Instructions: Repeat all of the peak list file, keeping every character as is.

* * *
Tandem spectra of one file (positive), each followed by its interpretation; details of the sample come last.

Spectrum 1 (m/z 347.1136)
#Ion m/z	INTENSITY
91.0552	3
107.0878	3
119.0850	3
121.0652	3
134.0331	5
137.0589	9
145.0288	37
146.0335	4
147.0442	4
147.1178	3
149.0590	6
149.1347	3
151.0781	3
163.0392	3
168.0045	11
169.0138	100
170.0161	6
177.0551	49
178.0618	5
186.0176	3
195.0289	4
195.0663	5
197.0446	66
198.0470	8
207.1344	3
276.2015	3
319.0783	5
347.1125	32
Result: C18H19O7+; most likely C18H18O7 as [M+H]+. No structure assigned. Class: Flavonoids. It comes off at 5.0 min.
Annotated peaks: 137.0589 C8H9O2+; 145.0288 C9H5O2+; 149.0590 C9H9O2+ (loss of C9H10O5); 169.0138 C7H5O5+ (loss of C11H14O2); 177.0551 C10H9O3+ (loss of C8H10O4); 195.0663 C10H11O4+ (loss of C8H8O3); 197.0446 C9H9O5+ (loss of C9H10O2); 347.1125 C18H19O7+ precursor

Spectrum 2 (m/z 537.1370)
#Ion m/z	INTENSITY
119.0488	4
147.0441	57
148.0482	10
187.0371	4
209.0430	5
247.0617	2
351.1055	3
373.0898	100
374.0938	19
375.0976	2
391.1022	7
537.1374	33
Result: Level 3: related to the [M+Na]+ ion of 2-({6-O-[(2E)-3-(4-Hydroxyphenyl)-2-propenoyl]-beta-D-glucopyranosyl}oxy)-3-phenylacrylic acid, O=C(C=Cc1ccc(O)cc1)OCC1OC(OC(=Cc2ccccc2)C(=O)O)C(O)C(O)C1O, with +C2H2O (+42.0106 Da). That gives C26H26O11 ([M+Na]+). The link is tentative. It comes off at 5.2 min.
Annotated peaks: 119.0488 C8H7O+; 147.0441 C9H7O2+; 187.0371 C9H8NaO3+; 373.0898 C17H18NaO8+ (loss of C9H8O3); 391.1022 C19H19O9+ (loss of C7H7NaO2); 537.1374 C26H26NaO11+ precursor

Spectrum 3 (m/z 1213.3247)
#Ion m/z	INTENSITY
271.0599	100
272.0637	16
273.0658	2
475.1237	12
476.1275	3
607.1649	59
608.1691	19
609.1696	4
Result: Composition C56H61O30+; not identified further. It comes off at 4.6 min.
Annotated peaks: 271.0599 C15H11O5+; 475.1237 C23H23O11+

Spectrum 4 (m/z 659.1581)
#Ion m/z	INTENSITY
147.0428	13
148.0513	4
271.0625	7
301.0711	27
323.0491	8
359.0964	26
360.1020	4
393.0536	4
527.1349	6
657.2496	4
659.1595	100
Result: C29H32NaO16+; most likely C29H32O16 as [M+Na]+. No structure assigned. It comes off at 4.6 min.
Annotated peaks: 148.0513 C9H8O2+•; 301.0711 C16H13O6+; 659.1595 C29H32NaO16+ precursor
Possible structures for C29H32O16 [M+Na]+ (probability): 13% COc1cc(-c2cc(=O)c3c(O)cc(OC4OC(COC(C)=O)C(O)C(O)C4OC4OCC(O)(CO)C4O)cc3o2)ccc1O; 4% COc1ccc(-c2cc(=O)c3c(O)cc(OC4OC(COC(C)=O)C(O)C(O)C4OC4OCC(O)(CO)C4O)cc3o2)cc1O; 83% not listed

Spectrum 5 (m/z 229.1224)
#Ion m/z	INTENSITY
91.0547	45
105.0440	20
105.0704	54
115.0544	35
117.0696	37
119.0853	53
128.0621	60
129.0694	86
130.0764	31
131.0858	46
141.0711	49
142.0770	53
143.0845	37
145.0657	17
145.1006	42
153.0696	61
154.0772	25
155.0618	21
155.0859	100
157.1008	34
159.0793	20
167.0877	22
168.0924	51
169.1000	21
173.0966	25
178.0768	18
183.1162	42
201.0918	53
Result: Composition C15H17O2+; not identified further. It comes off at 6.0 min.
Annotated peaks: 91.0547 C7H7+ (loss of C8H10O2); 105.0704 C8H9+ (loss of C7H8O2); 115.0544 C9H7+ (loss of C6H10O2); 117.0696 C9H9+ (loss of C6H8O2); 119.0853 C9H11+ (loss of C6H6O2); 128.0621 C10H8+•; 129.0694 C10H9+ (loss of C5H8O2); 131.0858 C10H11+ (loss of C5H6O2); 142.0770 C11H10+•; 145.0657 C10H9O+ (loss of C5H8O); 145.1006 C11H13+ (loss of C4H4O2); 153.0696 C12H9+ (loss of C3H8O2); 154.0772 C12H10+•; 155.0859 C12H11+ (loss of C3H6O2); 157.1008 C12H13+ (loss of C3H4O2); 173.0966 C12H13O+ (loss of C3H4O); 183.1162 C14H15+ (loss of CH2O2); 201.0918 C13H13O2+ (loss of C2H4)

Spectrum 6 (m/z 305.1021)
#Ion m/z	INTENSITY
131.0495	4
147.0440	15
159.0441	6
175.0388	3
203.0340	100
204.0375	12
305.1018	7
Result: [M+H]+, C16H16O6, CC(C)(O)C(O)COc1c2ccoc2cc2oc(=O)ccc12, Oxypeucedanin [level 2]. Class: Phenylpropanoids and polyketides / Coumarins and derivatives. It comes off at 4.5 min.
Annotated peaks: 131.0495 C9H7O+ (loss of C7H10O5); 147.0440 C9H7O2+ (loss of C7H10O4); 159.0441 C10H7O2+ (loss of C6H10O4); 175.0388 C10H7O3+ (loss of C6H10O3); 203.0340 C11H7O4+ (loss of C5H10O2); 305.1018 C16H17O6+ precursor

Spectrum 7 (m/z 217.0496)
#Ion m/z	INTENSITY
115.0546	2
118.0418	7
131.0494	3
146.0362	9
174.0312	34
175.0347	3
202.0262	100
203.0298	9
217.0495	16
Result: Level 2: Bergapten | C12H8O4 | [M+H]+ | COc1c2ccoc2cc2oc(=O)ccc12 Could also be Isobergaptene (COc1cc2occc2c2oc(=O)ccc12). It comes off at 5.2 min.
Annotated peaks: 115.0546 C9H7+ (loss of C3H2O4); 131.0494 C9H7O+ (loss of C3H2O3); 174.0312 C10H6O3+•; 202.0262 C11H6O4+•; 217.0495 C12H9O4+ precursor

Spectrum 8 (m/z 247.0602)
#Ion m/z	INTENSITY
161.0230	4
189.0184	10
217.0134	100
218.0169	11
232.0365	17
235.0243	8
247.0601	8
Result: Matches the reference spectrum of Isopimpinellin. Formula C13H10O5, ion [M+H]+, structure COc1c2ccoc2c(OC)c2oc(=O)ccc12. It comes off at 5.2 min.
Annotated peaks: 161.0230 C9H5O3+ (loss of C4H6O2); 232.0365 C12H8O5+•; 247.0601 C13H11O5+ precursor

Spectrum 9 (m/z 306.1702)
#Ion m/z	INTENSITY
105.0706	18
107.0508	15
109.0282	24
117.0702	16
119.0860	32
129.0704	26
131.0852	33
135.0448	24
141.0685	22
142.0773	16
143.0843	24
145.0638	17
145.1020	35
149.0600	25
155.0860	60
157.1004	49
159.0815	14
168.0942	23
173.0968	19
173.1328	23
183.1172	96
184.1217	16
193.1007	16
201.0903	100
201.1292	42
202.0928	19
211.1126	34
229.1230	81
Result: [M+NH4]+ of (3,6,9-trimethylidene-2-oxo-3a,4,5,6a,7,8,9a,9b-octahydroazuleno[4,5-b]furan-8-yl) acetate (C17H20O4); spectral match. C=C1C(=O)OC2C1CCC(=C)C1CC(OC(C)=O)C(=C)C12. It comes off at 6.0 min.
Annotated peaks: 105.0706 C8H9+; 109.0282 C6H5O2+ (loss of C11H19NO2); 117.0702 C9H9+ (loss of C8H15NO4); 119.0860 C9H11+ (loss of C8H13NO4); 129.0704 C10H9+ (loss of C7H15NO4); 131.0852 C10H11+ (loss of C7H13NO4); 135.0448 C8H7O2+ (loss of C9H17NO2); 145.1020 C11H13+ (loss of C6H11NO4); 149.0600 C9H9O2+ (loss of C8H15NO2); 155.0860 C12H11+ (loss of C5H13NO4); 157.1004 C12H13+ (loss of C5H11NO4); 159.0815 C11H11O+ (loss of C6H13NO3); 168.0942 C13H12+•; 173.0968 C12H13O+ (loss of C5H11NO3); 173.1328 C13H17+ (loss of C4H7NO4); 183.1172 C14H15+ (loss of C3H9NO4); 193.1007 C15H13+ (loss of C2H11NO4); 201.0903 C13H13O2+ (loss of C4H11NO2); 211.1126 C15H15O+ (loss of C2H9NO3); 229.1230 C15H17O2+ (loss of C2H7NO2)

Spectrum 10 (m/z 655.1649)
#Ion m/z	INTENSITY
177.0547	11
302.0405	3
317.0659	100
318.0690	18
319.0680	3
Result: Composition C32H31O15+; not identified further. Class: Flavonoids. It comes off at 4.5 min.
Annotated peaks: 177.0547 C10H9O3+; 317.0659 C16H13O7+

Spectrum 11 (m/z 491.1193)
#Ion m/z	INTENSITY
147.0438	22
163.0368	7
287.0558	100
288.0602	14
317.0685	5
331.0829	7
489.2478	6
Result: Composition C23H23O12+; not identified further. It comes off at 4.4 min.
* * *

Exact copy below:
Tandem spectra of one file (positive), each followed by its interpretation; details of the sample come last.

Spectrum 1 (m/z 347.1136)
#Ion m/z	INTENSITY
91.0552	3
107.0878	3
119.0850	3
121.0652	3
134.0331	5
137.0589	9
145.0288	37
146.0335	4
147.0442	4
147.1178	3
149.0590	6
149.1347	3
151.0781	3
163.0392	3
168.0045	11
169.0138	100
170.0161	6
177.0551	49
178.0618	5
186.0176	3
195.0289	4
195.0663	5
197.0446	66
198.0470	8
207.1344	3
276.2015	3
319.0783	5
347.1125	32
Result: C18H19O7+; most likely C18H18O7 as [M+H]+. No structure assigned. Class: Flavonoids. It comes off at 5.0 min.
Annotated peaks: 137.0589 C8H9O2+; 145.0288 C9H5O2+; 149.0590 C9H9O2+ (loss of C9H10O5); 169.0138 C7H5O5+ (loss of C11H14O2); 177.0551 C10H9O3+ (loss of C8H10O4); 195.0663 C10H11O4+ (loss of C8H8O3); 197.0446 C9H9O5+ (loss of C9H10O2); 347.1125 C18H19O7+ precursor

Spectrum 2 (m/z 537.1370)
#Ion m/z	INTENSITY
119.0488	4
147.0441	57
148.0482	10
187.0371	4
209.0430	5
247.0617	2
351.1055	3
373.0898	100
374.0938	19
375.0976	2
391.1022	7
537.1374	33
Result: Level 3: related to the [M+Na]+ ion of 2-({6-O-[(2E)-3-(4-Hydroxyphenyl)-2-propenoyl]-beta-D-glucopyranosyl}oxy)-3-phenylacrylic acid, O=C(C=Cc1ccc(O)cc1)OCC1OC(OC(=Cc2ccccc2)C(=O)O)C(O)C(O)C1O, with +C2H2O (+42.0106 Da). That gives C26H26O11 ([M+Na]+). The link is tentative. It comes off at 5.2 min.
Annotated peaks: 119.0488 C8H7O+; 147.0441 C9H7O2+; 187.0371 C9H8NaO3+; 373.0898 C17H18NaO8+ (loss of C9H8O3); 391.1022 C19H19O9+ (loss of C7H7NaO2); 537.1374 C26H26NaO11+ precursor

Spectrum 3 (m/z 1213.3247)
#Ion m/z	INTENSITY
271.0599	100
272.0637	16
273.0658	2
475.1237	12
476.1275	3
607.1649	59
608.1691	19
609.1696	4
Result: Composition C56H61O30+; not identified further. It comes off at 4.6 min.
Annotated peaks: 271.0599 C15H11O5+; 475.1237 C23H23O11+

Spectrum 4 (m/z 659.1581)
#Ion m/z	INTENSITY
147.0428	13
148.0513	4
271.0625	7
301.0711	27
323.0491	8
359.0964	26
360.1020	4
393.0536	4
527.1349	6
657.2496	4
659.1595	100
Result: C29H32NaO16+; most likely C29H32O16 as [M+Na]+. No structure assigned. It comes off at 4.6 min.
Annotated peaks: 148.0513 C9H8O2+•; 301.0711 C16H13O6+; 659.1595 C29H32NaO16+ precursor
Possible structures for C29H32O16 [M+Na]+ (probability): 13% COc1cc(-c2cc(=O)c3c(O)cc(OC4OC(COC(C)=O)C(O)C(O)C4OC4OCC(O)(CO)C4O)cc3o2)ccc1O; 4% COc1ccc(-c2cc(=O)c3c(O)cc(OC4OC(COC(C)=O)C(O)C(O)C4OC4OCC(O)(CO)C4O)cc3o2)cc1O; 83% not listed

Spectrum 5 (m/z 229.1224)
#Ion m/z	INTENSITY
91.0547	45
105.0440	20
105.0704	54
115.0544	35
117.0696	37
119.0853	53
128.0621	60
129.0694	86
130.0764	31
131.0858	46
141.0711	49
142.0770	53
143.0845	37
145.0657	17
145.1006	42
153.0696	61
154.0772	25
155.0618	21
155.0859	100
157.1008	34
159.0793	20
167.0877	22
168.0924	51
169.1000	21
173.0966	25
178.0768	18
183.1162	42
201.0918	53
Result: Composition C15H17O2+; not identified further. It comes off at 6.0 min.
Annotated peaks: 91.0547 C7H7+ (loss of C8H10O2); 105.0704 C8H9+ (loss of C7H8O2); 115.0544 C9H7+ (loss of C6H10O2); 117.0696 C9H9+ (loss of C6H8O2); 119.0853 C9H11+ (loss of C6H6O2); 128.0621 C10H8+•; 129.0694 C10H9+ (loss of C5H8O2); 131.0858 C10H11+ (loss of C5H6O2); 142.0770 C11H10+•; 145.0657 C10H9O+ (loss of C5H8O); 145.1006 C11H13+ (loss of C4H4O2); 153.0696 C12H9+ (loss of C3H8O2); 154.0772 C12H10+•; 155.0859 C12H11+ (loss of C3H6O2); 157.1008 C12H13+ (loss of C3H4O2); 173.0966 C12H13O+ (loss of C3H4O); 183.1162 C14H15+ (loss of CH2O2); 201.0918 C13H13O2+ (loss of C2H4)

Spectrum 6 (m/z 305.1021)
#Ion m/z	INTENSITY
131.0495	4
147.0440	15
159.0441	6
175.0388	3
203.0340	100
204.0375	12
305.1018	7
Result: [M+H]+, C16H16O6, CC(C)(O)C(O)COc1c2ccoc2cc2oc(=O)ccc12, Oxypeucedanin [level 2]. Class: Phenylpropanoids and polyketides / Coumarins and derivatives. It comes off at 4.5 min.
Annotated peaks: 131.0495 C9H7O+ (loss of C7H10O5); 147.0440 C9H7O2+ (loss of C7H10O4); 159.0441 C10H7O2+ (loss of C6H10O4); 175.0388 C10H7O3+ (loss of C6H10O3); 203.0340 C11H7O4+ (loss of C5H10O2); 305.1018 C16H17O6+ precursor

Spectrum 7 (m/z 217.0496)
#Ion m/z	INTENSITY
115.0546	2
118.0418	7
131.0494	3
146.0362	9
174.0312	34
175.0347	3
202.0262	100
203.0298	9
217.0495	16
Result: Level 2: Bergapten | C12H8O4 | [M+H]+ | COc1c2ccoc2cc2oc(=O)ccc12 Could also be Isobergaptene (COc1cc2occc2c2oc(=O)ccc12). It comes off at 5.2 min.
Annotated peaks: 115.0546 C9H7+ (loss of C3H2O4); 131.0494 C9H7O+ (loss of C3H2O3); 174.0312 C10H6O3+•; 202.0262 C11H6O4+•; 217.0495 C12H9O4+ precursor

Spectrum 8 (m/z 247.0602)
#Ion m/z	INTENSITY
161.0230	4
189.0184	10
217.0134	100
218.0169	11
232.0365	17
235.0243	8
247.0601	8
Result: Matches the reference spectrum of Isopimpinellin. Formula C13H10O5, ion [M+H]+, structure COc1c2ccoc2c(OC)c2oc(=O)ccc12. It comes off at 5.2 min.
Annotated peaks: 161.0230 C9H5O3+ (loss of C4H6O2); 232.0365 C12H8O5+•; 247.0601 C13H11O5+ precursor

Spectrum 9 (m/z 306.1702)
#Ion m/z	INTENSITY
105.0706	18
107.0508	15
109.0282	24
117.0702	16
119.0860	32
129.0704	26
131.0852	33
135.0448	24
141.0685	22
142.0773	16
143.0843	24
145.0638	17
145.1020	35
149.0600	25
155.0860	60
157.1004	49
159.0815	14
168.0942	23
173.0968	19
173.1328	23
183.1172	96
184.1217	16
193.1007	16
201.0903	100
201.1292	42
202.0928	19
211.1126	34
229.1230	81
Result: [M+NH4]+ of (3,6,9-trimethylidene-2-oxo-3a,4,5,6a,7,8,9a,9b-octahydroazuleno[4,5-b]furan-8-yl) acetate (C17H20O4); spectral match. C=C1C(=O)OC2C1CCC(=C)C1CC(OC(C)=O)C(=C)C12. It comes off at 6.0 min.
Annotated peaks: 105.0706 C8H9+; 109.0282 C6H5O2+ (loss of C11H19NO2); 117.0702 C9H9+ (loss of C8H15NO4); 119.0860 C9H11+ (loss of C8H13NO4); 129.0704 C10H9+ (loss of C7H15NO4); 131.0852 C10H11+ (loss of C7H13NO4); 135.0448 C8H7O2+ (loss of C9H17NO2); 145.1020 C11H13+ (loss of C6H11NO4); 149.0600 C9H9O2+ (loss of C8H15NO2); 155.0860 C12H11+ (loss of C5H13NO4); 157.1004 C12H13+ (loss of C5H11NO4); 159.0815 C11H11O+ (loss of C6H13NO3); 168.0942 C13H12+•; 173.0968 C12H13O+ (loss of C5H11NO3); 173.1328 C13H17+ (loss of C4H7NO4); 183.1172 C14H15+ (loss of C3H9NO4); 193.1007 C15H13+ (loss of C2H11NO4); 201.0903 C13H13O2+ (loss of C4H11NO2); 211.1126 C15H15O+ (loss of C2H9NO3); 229.1230 C15H17O2+ (loss of C2H7NO2)

Spectrum 10 (m/z 655.1649)
#Ion m/z	INTENSITY
177.0547	11
302.0405	3
317.0659	100
318.0690	18
319.0680	3
Result: Composition C32H31O15+; not identified further. Class: Flavonoids. It comes off at 4.5 min.
Annotated peaks: 177.0547 C10H9O3+; 317.0659 C16H13O7+

Spectrum 11 (m/z 491.1193)
#Ion m/z	INTENSITY
147.0438	22
163.0368	7
287.0558	100
288.0602	14
317.0685	5
331.0829	7
489.2478	6
Result: Composition C23H23O12+; not identified further. It comes off at 4.4 min.